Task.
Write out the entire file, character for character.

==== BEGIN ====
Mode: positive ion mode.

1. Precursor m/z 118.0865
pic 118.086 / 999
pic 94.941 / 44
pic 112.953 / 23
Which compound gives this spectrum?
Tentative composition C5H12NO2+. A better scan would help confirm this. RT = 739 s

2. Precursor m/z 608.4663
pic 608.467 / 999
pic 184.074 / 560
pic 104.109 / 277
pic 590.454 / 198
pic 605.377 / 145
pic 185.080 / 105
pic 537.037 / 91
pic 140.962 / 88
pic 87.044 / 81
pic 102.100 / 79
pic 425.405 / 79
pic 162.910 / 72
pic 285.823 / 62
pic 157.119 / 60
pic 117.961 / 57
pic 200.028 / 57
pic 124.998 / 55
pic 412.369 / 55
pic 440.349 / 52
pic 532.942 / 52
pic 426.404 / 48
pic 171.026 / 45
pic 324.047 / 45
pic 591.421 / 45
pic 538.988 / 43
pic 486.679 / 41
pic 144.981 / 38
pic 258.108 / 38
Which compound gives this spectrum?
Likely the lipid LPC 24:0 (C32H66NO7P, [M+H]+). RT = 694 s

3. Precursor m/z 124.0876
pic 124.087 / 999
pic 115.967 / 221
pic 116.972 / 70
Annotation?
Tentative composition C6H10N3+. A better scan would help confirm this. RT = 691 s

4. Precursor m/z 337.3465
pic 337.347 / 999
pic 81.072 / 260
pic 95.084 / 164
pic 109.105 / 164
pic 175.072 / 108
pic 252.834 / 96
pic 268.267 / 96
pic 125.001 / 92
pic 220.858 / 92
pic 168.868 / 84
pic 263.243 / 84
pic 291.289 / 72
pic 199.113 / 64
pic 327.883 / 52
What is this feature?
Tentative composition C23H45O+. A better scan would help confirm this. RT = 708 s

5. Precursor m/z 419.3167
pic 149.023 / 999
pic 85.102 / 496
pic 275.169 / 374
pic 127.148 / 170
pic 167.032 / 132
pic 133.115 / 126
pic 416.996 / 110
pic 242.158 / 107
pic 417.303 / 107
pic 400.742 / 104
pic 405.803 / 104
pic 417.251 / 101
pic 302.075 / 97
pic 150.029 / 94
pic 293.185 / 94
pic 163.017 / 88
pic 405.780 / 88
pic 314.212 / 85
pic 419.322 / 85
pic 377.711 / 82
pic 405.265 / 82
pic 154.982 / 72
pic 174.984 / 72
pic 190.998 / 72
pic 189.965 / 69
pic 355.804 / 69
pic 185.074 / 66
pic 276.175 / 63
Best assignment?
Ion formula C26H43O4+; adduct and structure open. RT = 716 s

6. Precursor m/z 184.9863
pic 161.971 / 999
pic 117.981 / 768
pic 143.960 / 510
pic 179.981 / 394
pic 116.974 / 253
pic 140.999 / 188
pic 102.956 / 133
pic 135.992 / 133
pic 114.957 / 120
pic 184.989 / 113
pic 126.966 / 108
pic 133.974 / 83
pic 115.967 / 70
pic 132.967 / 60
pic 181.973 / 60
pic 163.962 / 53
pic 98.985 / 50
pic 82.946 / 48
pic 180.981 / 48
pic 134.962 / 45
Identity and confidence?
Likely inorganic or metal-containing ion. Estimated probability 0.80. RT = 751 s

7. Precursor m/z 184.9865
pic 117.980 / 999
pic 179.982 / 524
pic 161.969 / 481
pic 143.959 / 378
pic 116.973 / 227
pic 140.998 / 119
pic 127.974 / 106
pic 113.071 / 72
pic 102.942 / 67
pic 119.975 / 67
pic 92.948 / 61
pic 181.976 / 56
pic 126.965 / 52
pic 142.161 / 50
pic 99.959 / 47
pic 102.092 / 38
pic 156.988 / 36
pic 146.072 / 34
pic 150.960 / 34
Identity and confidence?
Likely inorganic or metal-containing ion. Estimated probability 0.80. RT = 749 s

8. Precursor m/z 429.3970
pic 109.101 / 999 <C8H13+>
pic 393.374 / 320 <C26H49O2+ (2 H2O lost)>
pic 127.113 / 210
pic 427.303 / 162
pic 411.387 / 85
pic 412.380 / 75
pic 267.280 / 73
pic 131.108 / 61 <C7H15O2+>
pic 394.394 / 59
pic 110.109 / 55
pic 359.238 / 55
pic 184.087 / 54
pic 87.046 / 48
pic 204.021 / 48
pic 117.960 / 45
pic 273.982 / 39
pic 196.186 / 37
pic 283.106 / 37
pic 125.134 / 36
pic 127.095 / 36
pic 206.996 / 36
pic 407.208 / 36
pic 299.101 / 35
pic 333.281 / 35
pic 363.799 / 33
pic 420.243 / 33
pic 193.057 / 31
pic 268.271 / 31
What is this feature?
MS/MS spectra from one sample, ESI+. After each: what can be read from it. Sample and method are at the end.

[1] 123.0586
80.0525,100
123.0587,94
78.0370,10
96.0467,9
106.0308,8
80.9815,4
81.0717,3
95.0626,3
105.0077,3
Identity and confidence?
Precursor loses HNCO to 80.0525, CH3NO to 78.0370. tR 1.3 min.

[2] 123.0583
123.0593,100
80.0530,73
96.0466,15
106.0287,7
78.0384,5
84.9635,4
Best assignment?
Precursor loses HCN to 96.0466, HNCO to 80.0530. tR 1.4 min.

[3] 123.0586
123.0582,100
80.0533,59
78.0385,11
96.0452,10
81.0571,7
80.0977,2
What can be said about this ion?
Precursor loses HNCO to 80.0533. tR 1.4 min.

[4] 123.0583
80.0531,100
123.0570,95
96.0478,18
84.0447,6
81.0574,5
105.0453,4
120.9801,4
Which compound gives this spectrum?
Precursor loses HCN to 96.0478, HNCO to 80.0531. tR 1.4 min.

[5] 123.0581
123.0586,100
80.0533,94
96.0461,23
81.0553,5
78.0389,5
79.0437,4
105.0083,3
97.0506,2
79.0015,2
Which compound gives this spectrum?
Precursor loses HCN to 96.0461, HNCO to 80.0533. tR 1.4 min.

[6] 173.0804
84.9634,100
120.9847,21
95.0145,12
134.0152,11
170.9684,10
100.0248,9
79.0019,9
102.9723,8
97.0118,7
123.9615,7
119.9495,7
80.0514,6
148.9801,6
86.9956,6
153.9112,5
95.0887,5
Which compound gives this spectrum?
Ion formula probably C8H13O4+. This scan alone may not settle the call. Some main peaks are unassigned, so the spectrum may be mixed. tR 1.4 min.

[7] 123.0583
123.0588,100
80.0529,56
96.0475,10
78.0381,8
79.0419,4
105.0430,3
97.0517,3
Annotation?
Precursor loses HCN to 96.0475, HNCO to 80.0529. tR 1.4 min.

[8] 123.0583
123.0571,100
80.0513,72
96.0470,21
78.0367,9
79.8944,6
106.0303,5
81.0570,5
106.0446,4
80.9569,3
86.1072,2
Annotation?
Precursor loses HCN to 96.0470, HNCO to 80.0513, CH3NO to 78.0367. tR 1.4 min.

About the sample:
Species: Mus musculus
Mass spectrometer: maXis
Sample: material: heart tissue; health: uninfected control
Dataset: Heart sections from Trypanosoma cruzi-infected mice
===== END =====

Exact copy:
Mode: positive ion mode.

1. Precursor m/z 118.0865
pic 118.086 / 999
pic 94.941 / 44
pic 112.953 / 23
Which compound gives this spectrum?
Tentative composition C5H12NO2+. A better scan would help confirm this. RT = 739 s

2. Precursor m/z 608.4663
pic 608.467 / 999
pic 184.074 / 560
pic 104.109 / 277
pic 590.454 / 198
pic 605.377 / 145
pic 185.080 / 105
pic 537.037 / 91
pic 140.962 / 88
pic 87.044 / 81
pic 102.100 / 79
pic 425.405 / 79
pic 162.910 / 72
pic 285.823 / 62
pic 157.119 / 60
pic 117.961 / 57
pic 200.028 / 57
pic 124.998 / 55
pic 412.369 / 55
pic 440.349 / 52
pic 532.942 / 52
pic 426.404 / 48
pic 171.026 / 45
pic 324.047 / 45
pic 591.421 / 45
pic 538.988 / 43
pic 486.679 / 41
pic 144.981 / 38
pic 258.108 / 38
Which compound gives this spectrum?
Likely the lipid LPC 24:0 (C32H66NO7P, [M+H]+). RT = 694 s

3. Precursor m/z 124.0876
pic 124.087 / 999
pic 115.967 / 221
pic 116.972 / 70
Annotation?
Tentative composition C6H10N3+. A better scan would help confirm this. RT = 691 s

4. Precursor m/z 337.3465
pic 337.347 / 999
pic 81.072 / 260
pic 95.084 / 164
pic 109.105 / 164
pic 175.072 / 108
pic 252.834 / 96
pic 268.267 / 96
pic 125.001 / 92
pic 220.858 / 92
pic 168.868 / 84
pic 263.243 / 84
pic 291.289 / 72
pic 199.113 / 64
pic 327.883 / 52
What is this feature?
Tentative composition C23H45O+. A better scan would help confirm this. RT = 708 s

5. Precursor m/z 419.3167
pic 149.023 / 999
pic 85.102 / 496
pic 275.169 / 374
pic 127.148 / 170
pic 167.032 / 132
pic 133.115 / 126
pic 416.996 / 110
pic 242.158 / 107
pic 417.303 / 107
pic 400.742 / 104
pic 405.803 / 104
pic 417.251 / 101
pic 302.075 / 97
pic 150.029 / 94
pic 293.185 / 94
pic 163.017 / 88
pic 405.780 / 88
pic 314.212 / 85
pic 419.322 / 85
pic 377.711 / 82
pic 405.265 / 82
pic 154.982 / 72
pic 174.984 / 72
pic 190.998 / 72
pic 189.965 / 69
pic 355.804 / 69
pic 185.074 / 66
pic 276.175 / 63
Best assignment?
Ion formula C26H43O4+; adduct and structure open. RT = 716 s

6. Precursor m/z 184.9863
pic 161.971 / 999
pic 117.981 / 768
pic 143.960 / 510
pic 179.981 / 394
pic 116.974 / 253
pic 140.999 / 188
pic 102.956 / 133
pic 135.992 / 133
pic 114.957 / 120
pic 184.989 / 113
pic 126.966 / 108
pic 133.974 / 83
pic 115.967 / 70
pic 132.967 / 60
pic 181.973 / 60
pic 163.962 / 53
pic 98.985 / 50
pic 82.946 / 48
pic 180.981 / 48
pic 134.962 / 45
Identity and confidence?
Likely inorganic or metal-containing ion. Estimated probability 0.80. RT = 751 s

7. Precursor m/z 184.9865
pic 117.980 / 999
pic 179.982 / 524
pic 161.969 / 481
pic 143.959 / 378
pic 116.973 / 227
pic 140.998 / 119
pic 127.974 / 106
pic 113.071 / 72
pic 102.942 / 67
pic 119.975 / 67
pic 92.948 / 61
pic 181.976 / 56
pic 126.965 / 52
pic 142.161 / 50
pic 99.959 / 47
pic 102.092 / 38
pic 156.988 / 36
pic 146.072 / 34
pic 150.960 / 34
Identity and confidence?
Likely inorganic or metal-containing ion. Estimated probability 0.80. RT = 749 s

8. Precursor m/z 429.3970
pic 109.101 / 999 <C8H13+>
pic 393.374 / 320 <C26H49O2+ (2 H2O lost)>
pic 127.113 / 210
pic 427.303 / 162
pic 411.387 / 85
pic 412.380 / 75
pic 267.280 / 73
pic 131.108 / 61 <C7H15O2+>
pic 394.394 / 59
pic 110.109 / 55
pic 359.238 / 55
pic 184.087 / 54
pic 87.046 / 48
pic 204.021 / 48
pic 117.960 / 45
pic 273.982 / 39
pic 196.186 / 37
pic 283.106 / 37
pic 125.134 / 36
pic 127.095 / 36
pic 206.996 / 36
pic 407.208 / 36
pic 299.101 / 35
pic 333.281 / 35
pic 363.799 / 33
pic 420.243 / 33
pic 193.057 / 31
pic 268.271 / 31
What is this feature?
MS/MS spectra from one sample, ESI+. After each: what can be read from it. Sample and method are at the end.

[1] 123.0586
80.0525,100
123.0587,94
78.0370,10
96.0467,9
106.0308,8
80.9815,4
81.0717,3
95.0626,3
105.0077,3
Identity and confidence?
Precursor loses HNCO to 80.0525, CH3NO to 78.0370. tR 1.3 min.

[2] 123.0583
123.0593,100
80.0530,73
96.0466,15
106.0287,7
78.0384,5
84.9635,4
Best assignment?
Precursor loses HCN to 96.0466, HNCO to 80.0530. tR 1.4 min.

[3] 123.0586
123.0582,100
80.0533,59
78.0385,11
96.0452,10
81.0571,7
80.0977,2
What can be said about this ion?
Precursor loses HNCO to 80.0533. tR 1.4 min.

[4] 123.0583
80.0531,100
123.0570,95
96.0478,18
84.0447,6
81.0574,5
105.0453,4
120.9801,4
Which compound gives this spectrum?
Precursor loses HCN to 96.0478, HNCO to 80.0531. tR 1.4 min.

[5] 123.0581
123.0586,100
80.0533,94
96.0461,23
81.0553,5
78.0389,5
79.0437,4
105.0083,3
97.0506,2
79.0015,2
Which compound gives this spectrum?
Precursor loses HCN to 96.0461, HNCO to 80.0533. tR 1.4 min.

[6] 173.0804
84.9634,100
120.9847,21
95.0145,12
134.0152,11
170.9684,10
100.0248,9
79.0019,9
102.9723,8
97.0118,7
123.9615,7
119.9495,7
80.0514,6
148.9801,6
86.9956,6
153.9112,5
95.0887,5
Which compound gives this spectrum?
Ion formula probably C8H13O4+. This scan alone may not settle the call. Some main peaks are unassigned, so the spectrum may be mixed. tR 1.4 min.

[7] 123.0583
123.0588,100
80.0529,56
96.0475,10
78.0381,8
79.0419,4
105.0430,3
97.0517,3
Annotation?
Precursor loses HCN to 96.0475, HNCO to 80.0529. tR 1.4 min.

[8] 123.0583
123.0571,100
80.0513,72
96.0470,21
78.0367,9
79.8944,6
106.0303,5
81.0570,5
106.0446,4
80.9569,3
86.1072,2
Annotation?
Precursor loses HCN to 96.0470, HNCO to 80.0513, CH3NO to 78.0367. tR 1.4 min.

About the sample:
Species: Mus musculus
Mass spectrometer: maXis
Sample: material: heart tissue; health: uninfected control
Dataset: Heart sections from Trypanosoma cruzi-infected mice